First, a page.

Ok, I’m partly depressed, but partly know exactly where you’re coming from. It’s hard not to project our adult experiences on our children. But there is a part of us that needs to keep the magic alive for our children. It doesn’t matter what magic it is (tooth fairy, Santa, Easter bunny, etc.) as long as it’s a special time with our children. There is enough out there to bring them down (wait until elementary school~the “I can’t be her friend because I’m not pretty/smart enough starts young) and we need to lift them up. Not false hopes or lies, but just a real belief in our children. They are the best of what we have to offer the world.
Kristins last blog post..Cage Fighting
I have been thinking about this post for several days now. There are times for brutal honesty and there are times for magic. Isn’t that life? As we grow older, we may smile less. But the beauty of being a parent is that we get to experience the magic with our children. It just changes from Santa and the Easter Bunny to scoring the winning goal or getting your drivers license.
I would like to say that i really like your site thenewbornidentity.com a lot
now.. back to business lol
I cant say that im 100% with what you wrote… care to elaberate?
Penis Enlargement says:
Well I think you are genius and the post is marvelous.
I know it’s been over a year since this was posted, but I stumbled upon it and had to post a comment. Has anyone ever been permanently affected by finding out there was no Santa Claus or Easter Bunny? I was six when I learned the truth from my older brothers. I’m now in my twenties and still get presents from Santa. My parents never made a big deal about Santa, though. They never made stopming sounds on the roof or had someone come in dressed as Santa. They pretty much left it up to us. My younger sister fully believed until she was ten or eleven. She’d leave reindeer food or cookies out on Christmas Eve and it’d be gone in the morning. My parents still use Santa to give out “bigger” gifts.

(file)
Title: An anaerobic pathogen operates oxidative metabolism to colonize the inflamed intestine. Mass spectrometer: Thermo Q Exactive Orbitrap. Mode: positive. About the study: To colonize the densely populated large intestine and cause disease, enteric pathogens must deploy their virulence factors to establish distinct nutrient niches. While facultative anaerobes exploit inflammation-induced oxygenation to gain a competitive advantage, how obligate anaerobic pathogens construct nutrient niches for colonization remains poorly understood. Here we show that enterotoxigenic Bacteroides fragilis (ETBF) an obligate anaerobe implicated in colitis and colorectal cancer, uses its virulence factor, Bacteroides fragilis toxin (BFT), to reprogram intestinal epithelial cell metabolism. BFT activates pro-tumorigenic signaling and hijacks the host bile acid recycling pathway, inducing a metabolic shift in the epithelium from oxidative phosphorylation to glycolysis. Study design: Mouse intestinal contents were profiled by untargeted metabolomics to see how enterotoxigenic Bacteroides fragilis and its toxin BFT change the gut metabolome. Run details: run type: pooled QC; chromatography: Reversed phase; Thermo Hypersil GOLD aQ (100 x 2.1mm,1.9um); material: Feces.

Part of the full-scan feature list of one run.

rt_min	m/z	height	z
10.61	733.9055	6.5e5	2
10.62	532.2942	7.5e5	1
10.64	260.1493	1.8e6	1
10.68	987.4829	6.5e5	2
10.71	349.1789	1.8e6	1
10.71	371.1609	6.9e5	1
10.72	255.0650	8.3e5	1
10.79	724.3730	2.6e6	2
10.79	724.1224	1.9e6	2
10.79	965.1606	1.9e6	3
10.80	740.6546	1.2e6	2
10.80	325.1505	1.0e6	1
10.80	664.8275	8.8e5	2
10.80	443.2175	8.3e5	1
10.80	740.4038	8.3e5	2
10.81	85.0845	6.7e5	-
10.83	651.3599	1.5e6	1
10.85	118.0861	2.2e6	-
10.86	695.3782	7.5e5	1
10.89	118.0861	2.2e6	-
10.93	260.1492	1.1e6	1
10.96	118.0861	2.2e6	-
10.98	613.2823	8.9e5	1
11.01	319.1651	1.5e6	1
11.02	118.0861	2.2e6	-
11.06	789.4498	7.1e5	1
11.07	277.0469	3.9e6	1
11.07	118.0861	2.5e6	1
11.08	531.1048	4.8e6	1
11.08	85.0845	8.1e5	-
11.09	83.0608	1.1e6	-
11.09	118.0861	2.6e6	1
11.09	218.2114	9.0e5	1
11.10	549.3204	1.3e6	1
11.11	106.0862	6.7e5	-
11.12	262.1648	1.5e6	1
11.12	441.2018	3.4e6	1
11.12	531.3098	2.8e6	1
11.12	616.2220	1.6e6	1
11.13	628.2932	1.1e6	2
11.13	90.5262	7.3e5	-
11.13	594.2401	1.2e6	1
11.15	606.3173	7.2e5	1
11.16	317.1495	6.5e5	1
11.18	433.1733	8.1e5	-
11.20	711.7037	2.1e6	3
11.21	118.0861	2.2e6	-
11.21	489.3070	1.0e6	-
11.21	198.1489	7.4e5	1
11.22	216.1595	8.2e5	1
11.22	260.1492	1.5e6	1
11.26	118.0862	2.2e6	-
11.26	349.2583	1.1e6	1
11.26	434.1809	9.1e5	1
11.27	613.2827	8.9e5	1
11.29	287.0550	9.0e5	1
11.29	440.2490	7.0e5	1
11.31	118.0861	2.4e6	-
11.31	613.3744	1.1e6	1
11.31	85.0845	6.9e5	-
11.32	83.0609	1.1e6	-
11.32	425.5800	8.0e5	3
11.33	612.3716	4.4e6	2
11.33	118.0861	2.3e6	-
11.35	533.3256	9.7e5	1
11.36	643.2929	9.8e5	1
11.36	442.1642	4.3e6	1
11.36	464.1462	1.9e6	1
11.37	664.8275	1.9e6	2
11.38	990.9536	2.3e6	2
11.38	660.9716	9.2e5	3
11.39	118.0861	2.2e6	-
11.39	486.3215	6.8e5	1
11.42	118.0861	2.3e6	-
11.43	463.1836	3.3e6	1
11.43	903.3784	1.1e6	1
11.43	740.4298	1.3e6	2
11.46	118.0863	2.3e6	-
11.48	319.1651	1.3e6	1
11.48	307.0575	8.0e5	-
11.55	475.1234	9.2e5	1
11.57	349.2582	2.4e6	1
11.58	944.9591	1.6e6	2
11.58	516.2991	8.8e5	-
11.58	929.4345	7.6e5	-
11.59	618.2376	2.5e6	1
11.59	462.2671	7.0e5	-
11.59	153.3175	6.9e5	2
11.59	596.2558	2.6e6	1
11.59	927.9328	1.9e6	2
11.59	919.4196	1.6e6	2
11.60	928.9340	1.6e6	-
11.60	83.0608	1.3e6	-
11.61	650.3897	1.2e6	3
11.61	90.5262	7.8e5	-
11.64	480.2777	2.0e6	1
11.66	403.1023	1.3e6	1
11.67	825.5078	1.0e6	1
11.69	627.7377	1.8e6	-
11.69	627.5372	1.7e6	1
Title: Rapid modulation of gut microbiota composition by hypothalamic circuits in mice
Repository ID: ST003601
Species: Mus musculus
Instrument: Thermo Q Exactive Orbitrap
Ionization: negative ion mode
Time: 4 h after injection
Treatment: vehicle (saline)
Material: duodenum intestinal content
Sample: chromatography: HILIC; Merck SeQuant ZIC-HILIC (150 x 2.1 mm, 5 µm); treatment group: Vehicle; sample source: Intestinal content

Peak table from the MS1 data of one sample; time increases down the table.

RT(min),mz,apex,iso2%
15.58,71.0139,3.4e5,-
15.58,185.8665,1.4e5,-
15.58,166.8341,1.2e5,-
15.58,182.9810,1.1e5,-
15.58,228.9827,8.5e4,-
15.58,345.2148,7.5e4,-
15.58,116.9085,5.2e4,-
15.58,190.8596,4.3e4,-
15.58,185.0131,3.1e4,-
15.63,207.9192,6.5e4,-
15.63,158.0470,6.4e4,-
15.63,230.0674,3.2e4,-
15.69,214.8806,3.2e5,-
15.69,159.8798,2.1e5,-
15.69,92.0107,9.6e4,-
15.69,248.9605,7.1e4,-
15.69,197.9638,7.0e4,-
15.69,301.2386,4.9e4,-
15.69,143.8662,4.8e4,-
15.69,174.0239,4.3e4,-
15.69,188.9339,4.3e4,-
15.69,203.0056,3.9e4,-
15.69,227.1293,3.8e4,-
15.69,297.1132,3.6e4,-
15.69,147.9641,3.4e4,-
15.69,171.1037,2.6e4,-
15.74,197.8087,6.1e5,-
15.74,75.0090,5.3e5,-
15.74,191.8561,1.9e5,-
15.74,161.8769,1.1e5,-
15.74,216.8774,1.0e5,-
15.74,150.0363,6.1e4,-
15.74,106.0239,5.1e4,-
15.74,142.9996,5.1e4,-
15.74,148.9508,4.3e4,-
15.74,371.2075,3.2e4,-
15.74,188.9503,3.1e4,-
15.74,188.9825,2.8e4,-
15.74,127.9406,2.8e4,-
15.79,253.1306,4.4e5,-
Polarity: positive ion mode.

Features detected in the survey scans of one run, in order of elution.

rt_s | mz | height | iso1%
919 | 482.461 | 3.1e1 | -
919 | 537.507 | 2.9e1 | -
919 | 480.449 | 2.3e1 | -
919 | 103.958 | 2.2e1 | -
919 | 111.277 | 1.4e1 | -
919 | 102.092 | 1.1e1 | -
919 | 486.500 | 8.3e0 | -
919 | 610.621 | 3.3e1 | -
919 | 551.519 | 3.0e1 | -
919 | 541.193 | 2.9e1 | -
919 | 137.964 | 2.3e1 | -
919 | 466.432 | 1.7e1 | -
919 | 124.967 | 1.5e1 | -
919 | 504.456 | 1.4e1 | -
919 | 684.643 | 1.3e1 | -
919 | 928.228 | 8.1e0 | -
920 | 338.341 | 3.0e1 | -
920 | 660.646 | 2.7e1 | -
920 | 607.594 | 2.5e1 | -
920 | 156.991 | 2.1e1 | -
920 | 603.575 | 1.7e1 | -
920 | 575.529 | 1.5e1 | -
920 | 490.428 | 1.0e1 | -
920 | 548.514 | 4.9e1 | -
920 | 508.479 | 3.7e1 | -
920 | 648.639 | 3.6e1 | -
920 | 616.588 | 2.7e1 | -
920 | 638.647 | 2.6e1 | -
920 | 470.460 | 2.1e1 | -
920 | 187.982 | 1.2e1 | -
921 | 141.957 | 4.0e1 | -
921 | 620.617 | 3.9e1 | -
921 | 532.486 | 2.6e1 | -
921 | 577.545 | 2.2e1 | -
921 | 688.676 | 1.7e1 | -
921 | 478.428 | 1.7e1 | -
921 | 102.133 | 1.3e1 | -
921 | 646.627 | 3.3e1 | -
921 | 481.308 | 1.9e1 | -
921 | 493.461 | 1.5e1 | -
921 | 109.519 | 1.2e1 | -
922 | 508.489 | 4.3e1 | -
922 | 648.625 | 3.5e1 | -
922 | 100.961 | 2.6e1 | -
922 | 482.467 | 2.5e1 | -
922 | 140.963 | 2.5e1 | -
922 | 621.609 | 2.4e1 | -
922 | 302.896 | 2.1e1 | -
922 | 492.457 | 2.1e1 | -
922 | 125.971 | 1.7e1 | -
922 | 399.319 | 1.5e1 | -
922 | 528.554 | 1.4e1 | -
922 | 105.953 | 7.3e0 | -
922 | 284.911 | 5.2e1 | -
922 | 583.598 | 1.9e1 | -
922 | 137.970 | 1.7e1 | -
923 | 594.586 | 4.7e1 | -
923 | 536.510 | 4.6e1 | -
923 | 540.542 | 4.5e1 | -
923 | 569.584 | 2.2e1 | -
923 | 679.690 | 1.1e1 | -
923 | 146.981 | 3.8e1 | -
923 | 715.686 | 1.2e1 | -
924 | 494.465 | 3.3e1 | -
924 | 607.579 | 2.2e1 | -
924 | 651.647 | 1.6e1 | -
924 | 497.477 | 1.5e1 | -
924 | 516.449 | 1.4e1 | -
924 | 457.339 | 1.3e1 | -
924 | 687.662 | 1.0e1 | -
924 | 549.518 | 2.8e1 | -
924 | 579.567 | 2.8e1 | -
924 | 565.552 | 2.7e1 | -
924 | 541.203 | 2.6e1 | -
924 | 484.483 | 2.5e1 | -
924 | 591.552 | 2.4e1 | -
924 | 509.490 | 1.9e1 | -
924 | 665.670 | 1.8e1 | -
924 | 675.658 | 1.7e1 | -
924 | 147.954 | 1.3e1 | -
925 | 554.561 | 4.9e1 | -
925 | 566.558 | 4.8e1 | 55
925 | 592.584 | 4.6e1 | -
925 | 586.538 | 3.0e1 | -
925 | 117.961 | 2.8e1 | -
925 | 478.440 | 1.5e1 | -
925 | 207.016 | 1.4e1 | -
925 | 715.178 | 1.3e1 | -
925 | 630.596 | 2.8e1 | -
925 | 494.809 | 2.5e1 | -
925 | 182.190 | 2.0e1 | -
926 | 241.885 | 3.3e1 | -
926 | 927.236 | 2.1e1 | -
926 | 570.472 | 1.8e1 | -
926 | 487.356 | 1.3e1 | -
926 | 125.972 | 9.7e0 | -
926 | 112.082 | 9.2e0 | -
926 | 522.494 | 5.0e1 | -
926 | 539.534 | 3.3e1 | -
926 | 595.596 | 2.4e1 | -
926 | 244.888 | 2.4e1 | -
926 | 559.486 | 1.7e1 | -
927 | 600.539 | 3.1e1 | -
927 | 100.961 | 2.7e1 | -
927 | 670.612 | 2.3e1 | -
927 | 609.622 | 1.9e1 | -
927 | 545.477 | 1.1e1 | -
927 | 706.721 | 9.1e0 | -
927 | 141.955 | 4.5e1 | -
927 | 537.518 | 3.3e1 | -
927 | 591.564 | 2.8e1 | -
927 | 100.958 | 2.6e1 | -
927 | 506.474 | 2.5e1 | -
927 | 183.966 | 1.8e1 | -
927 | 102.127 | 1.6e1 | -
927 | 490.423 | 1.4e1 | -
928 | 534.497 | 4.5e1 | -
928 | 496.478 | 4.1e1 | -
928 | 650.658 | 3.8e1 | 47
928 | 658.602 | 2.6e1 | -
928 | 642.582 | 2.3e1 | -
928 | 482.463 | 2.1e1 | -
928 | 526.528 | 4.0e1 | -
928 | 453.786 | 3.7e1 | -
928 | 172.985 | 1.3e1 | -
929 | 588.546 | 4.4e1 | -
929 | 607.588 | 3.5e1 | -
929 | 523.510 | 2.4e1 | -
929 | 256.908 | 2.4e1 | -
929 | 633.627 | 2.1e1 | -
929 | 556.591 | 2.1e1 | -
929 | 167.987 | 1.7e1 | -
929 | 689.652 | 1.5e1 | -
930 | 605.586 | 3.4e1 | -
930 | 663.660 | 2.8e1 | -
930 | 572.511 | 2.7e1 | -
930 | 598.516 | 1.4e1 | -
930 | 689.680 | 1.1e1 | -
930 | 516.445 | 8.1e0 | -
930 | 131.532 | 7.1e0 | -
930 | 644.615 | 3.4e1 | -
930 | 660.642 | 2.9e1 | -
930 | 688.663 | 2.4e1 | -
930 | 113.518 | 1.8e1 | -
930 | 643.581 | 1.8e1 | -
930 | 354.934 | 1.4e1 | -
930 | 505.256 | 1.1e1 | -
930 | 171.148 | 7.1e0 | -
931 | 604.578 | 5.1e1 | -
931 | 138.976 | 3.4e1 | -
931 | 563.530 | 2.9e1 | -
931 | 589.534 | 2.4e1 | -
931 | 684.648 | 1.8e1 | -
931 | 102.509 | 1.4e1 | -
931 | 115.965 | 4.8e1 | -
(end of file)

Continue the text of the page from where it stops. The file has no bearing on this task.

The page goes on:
It’s all in the way it’s presented!!!
I’m proud to say that I am a college graduate who does have student loans, but I also have a job decent enough to begin paying down those loans. Sure, I didn’t have to go to college, and it would have been cheaper, but I would have struggled a lot more to pay for rent, food, gas, etc. I’d rather have to repay loans for five-eight years and live a comfortable life than live paycheck to paycheck for my entire adulthood.
My parents raised four children who have all kept their joyous smiles. None of us had trouble with school, drugs, religion, alcohol, sex, or relationships. We’ve had stable parents who were there for us no matter what. I believe the biggest factor was the amount of casual family time we had. We lived several hours from our grandparents, but made an effort to visit each side at least once a month. During the car rides, we would sing songs, play games, tell stories, and just be silly. We had a good time, and really enjoyed sitting in a car for six hours. Nowadays, kids pop in a movie while playing their Nintendo DS and listening to their iPod all at the same time. There’s really a lack of togetherness. My oldest niece is 3 and was already addicted to the car’s DVD player. Unfortunately, it broke a few months ago, and my brother and his wife realized that they didn’t really need it afterall.
And while I don’t yet have kids myself, I fully intend to lie to them. I’ll let them be little and innocent while they can. I’ll let them believe in the magic of Christmas and Easter. I won’t let their smiles go away. No matter what age, there are things to believe in and things that bring pure joy.
And, I’ll let them believe that good triumphs over evil for as long as possible. If the next generation doesn’t believe this, then they will not put forth any effort to fight evil in the world. They simply won’t care because their parents have told them that it can’t be done all the time.
Fairy Games says:
I enjoyed reading your interesting yet very informative insights. I just love reading anything about eye-catching articles. Thank you for sharing and I am looking forward to reading your newest and most recent masterpieces!!! – Fairy